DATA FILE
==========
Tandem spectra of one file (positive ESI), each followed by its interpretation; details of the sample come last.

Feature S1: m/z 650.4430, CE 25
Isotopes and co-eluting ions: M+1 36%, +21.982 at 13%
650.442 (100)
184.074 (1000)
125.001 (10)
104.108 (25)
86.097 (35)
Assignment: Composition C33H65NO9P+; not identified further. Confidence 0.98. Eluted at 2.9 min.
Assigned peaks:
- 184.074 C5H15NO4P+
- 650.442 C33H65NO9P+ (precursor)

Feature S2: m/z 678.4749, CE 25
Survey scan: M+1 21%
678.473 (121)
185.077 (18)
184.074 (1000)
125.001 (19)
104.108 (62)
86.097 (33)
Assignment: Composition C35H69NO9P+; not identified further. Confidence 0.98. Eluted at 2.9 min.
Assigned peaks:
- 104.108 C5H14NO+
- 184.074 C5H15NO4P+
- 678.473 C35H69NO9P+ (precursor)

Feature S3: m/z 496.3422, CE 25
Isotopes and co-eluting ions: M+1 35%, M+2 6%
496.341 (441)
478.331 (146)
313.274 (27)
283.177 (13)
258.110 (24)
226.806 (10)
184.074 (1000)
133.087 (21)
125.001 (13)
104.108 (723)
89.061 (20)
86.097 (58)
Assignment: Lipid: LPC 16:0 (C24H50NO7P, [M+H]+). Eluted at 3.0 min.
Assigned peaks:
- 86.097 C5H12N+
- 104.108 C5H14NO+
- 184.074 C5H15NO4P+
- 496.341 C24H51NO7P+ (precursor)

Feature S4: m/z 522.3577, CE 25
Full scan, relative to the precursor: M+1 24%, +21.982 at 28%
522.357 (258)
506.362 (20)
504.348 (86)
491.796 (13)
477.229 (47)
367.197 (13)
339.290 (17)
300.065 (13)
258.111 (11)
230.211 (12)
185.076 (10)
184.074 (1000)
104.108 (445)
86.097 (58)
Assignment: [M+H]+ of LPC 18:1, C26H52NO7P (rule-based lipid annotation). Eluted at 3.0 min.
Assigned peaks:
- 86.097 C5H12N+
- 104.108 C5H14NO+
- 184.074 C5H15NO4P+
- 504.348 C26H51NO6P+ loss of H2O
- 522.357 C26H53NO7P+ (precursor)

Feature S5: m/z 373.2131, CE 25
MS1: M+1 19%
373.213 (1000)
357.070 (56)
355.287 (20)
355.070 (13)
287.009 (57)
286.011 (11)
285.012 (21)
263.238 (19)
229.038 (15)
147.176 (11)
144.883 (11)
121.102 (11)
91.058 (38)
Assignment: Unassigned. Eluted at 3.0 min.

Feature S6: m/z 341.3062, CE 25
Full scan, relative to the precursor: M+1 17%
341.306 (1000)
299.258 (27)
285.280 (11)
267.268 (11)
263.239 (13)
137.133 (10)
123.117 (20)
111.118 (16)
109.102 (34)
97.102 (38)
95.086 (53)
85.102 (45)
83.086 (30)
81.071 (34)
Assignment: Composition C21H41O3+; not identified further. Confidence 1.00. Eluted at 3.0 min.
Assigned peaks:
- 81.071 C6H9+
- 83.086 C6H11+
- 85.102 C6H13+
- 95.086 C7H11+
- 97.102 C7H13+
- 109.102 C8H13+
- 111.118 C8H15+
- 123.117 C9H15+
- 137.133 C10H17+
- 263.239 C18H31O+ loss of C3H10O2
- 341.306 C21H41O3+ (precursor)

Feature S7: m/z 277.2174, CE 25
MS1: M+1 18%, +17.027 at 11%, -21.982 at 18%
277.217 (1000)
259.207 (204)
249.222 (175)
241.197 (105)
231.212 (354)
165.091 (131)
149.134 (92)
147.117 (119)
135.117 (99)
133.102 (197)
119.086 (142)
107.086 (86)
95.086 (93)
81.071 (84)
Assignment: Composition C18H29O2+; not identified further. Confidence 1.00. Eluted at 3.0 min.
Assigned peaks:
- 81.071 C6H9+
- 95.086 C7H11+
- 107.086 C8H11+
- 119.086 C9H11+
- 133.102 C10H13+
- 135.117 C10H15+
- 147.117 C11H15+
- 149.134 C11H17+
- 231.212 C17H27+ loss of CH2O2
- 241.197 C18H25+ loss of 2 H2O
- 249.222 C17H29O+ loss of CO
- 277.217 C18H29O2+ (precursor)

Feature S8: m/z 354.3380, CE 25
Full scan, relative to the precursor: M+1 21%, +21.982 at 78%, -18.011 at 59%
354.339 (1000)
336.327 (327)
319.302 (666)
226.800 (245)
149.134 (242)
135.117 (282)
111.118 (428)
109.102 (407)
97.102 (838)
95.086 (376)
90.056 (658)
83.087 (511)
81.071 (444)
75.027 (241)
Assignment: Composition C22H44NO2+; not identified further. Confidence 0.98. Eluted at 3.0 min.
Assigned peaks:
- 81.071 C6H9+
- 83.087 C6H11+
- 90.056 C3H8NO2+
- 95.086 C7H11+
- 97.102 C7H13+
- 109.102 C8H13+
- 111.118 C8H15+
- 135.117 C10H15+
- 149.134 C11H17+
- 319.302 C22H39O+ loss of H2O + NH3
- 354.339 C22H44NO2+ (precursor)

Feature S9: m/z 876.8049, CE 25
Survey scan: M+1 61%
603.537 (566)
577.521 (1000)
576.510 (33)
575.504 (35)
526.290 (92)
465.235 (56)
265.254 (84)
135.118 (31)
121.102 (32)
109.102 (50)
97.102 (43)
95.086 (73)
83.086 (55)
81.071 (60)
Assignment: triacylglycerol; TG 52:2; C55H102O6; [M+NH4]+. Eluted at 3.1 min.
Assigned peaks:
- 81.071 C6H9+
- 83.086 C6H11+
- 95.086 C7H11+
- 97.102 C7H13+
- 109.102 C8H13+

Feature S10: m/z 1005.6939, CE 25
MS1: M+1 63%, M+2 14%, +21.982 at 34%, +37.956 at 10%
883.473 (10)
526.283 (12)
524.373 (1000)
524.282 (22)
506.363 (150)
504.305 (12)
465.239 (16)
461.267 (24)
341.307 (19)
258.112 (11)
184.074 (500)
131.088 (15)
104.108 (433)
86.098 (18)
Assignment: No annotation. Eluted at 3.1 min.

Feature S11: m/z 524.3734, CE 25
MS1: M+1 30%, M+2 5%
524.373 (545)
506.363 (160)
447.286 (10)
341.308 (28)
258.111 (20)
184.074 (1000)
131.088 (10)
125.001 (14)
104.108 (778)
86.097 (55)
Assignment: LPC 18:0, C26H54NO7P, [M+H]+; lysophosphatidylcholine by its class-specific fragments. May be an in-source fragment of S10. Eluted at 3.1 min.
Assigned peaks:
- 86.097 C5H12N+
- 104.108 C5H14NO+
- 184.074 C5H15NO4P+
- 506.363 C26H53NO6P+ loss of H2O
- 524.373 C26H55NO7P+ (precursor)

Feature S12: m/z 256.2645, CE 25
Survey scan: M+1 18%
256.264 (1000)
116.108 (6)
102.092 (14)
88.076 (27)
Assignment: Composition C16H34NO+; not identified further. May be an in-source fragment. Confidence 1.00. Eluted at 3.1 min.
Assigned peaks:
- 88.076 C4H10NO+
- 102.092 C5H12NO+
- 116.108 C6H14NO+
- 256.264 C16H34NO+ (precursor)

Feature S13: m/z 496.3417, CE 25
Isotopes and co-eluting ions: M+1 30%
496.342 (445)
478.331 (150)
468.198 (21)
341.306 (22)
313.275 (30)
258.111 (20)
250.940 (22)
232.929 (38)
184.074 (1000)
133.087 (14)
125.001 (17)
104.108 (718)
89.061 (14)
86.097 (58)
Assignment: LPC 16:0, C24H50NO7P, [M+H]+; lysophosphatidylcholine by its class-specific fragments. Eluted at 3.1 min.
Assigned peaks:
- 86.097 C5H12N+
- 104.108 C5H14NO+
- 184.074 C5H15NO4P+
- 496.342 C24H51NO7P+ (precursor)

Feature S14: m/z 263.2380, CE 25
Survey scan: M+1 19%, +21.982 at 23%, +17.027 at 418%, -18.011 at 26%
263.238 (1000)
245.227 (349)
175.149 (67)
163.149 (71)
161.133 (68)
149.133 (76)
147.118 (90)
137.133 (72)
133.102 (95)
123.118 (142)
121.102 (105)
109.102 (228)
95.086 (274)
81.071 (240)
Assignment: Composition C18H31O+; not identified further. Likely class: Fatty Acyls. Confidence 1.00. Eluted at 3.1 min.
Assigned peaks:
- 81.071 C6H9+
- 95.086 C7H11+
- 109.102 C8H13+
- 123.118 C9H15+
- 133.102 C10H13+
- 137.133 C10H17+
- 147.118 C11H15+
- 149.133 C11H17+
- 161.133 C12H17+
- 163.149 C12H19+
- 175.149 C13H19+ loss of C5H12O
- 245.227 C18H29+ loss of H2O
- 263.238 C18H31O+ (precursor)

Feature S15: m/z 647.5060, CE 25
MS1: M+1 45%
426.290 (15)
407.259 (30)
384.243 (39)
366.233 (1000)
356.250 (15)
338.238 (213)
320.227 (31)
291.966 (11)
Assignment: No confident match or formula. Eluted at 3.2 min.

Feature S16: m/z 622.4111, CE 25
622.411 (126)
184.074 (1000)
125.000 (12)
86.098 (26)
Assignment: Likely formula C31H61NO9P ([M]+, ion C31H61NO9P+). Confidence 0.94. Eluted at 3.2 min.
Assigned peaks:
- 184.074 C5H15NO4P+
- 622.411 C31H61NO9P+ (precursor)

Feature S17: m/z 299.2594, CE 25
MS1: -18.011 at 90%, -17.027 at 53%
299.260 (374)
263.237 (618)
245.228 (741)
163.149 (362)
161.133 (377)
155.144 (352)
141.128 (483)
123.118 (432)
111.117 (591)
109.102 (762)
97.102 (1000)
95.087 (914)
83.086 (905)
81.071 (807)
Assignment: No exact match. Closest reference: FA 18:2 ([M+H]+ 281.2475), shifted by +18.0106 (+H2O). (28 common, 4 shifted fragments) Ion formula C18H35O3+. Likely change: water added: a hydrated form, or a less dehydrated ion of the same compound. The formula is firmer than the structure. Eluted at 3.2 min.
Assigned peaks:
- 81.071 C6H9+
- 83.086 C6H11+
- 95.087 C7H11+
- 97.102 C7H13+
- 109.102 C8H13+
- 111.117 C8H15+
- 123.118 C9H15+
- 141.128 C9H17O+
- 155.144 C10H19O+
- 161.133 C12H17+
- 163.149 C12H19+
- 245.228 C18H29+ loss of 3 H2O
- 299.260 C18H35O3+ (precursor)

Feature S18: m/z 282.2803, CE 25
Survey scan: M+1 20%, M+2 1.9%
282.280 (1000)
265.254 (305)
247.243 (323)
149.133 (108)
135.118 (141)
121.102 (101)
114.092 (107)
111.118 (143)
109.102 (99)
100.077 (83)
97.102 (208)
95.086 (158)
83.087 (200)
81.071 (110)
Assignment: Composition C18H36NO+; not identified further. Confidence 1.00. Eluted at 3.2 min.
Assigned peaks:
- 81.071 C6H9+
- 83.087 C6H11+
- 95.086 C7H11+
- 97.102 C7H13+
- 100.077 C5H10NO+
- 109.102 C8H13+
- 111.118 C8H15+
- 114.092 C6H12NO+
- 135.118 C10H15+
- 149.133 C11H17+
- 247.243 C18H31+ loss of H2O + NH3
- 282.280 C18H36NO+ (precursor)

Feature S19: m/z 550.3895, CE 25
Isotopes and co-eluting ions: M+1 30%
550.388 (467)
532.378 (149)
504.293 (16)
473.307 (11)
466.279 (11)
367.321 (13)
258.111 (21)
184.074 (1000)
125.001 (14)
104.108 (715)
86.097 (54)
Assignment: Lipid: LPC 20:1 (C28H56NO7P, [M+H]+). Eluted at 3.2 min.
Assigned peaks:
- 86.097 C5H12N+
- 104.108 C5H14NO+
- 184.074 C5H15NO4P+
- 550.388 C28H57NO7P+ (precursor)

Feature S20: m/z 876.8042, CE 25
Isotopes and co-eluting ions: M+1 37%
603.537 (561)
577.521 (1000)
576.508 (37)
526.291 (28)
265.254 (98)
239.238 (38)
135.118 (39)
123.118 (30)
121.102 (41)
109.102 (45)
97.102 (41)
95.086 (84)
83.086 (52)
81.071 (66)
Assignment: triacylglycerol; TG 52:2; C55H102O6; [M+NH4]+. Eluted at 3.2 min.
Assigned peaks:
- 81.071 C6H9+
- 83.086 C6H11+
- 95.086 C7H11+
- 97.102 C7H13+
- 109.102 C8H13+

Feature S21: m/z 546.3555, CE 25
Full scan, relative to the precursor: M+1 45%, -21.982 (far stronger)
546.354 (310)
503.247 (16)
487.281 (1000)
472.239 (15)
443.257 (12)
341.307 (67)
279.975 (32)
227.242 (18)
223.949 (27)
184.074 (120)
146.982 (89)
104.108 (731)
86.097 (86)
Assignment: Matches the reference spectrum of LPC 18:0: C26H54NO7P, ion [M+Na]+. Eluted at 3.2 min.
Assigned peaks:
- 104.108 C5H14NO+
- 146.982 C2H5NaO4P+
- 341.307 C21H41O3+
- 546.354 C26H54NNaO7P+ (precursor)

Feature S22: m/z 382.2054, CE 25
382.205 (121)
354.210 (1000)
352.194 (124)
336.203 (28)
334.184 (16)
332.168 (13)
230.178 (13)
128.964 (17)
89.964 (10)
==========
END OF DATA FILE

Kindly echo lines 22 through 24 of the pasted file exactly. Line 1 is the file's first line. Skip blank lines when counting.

Assigned peaks:
- 104.108 C5H14NO+
- 184.074 C5H15NO4P+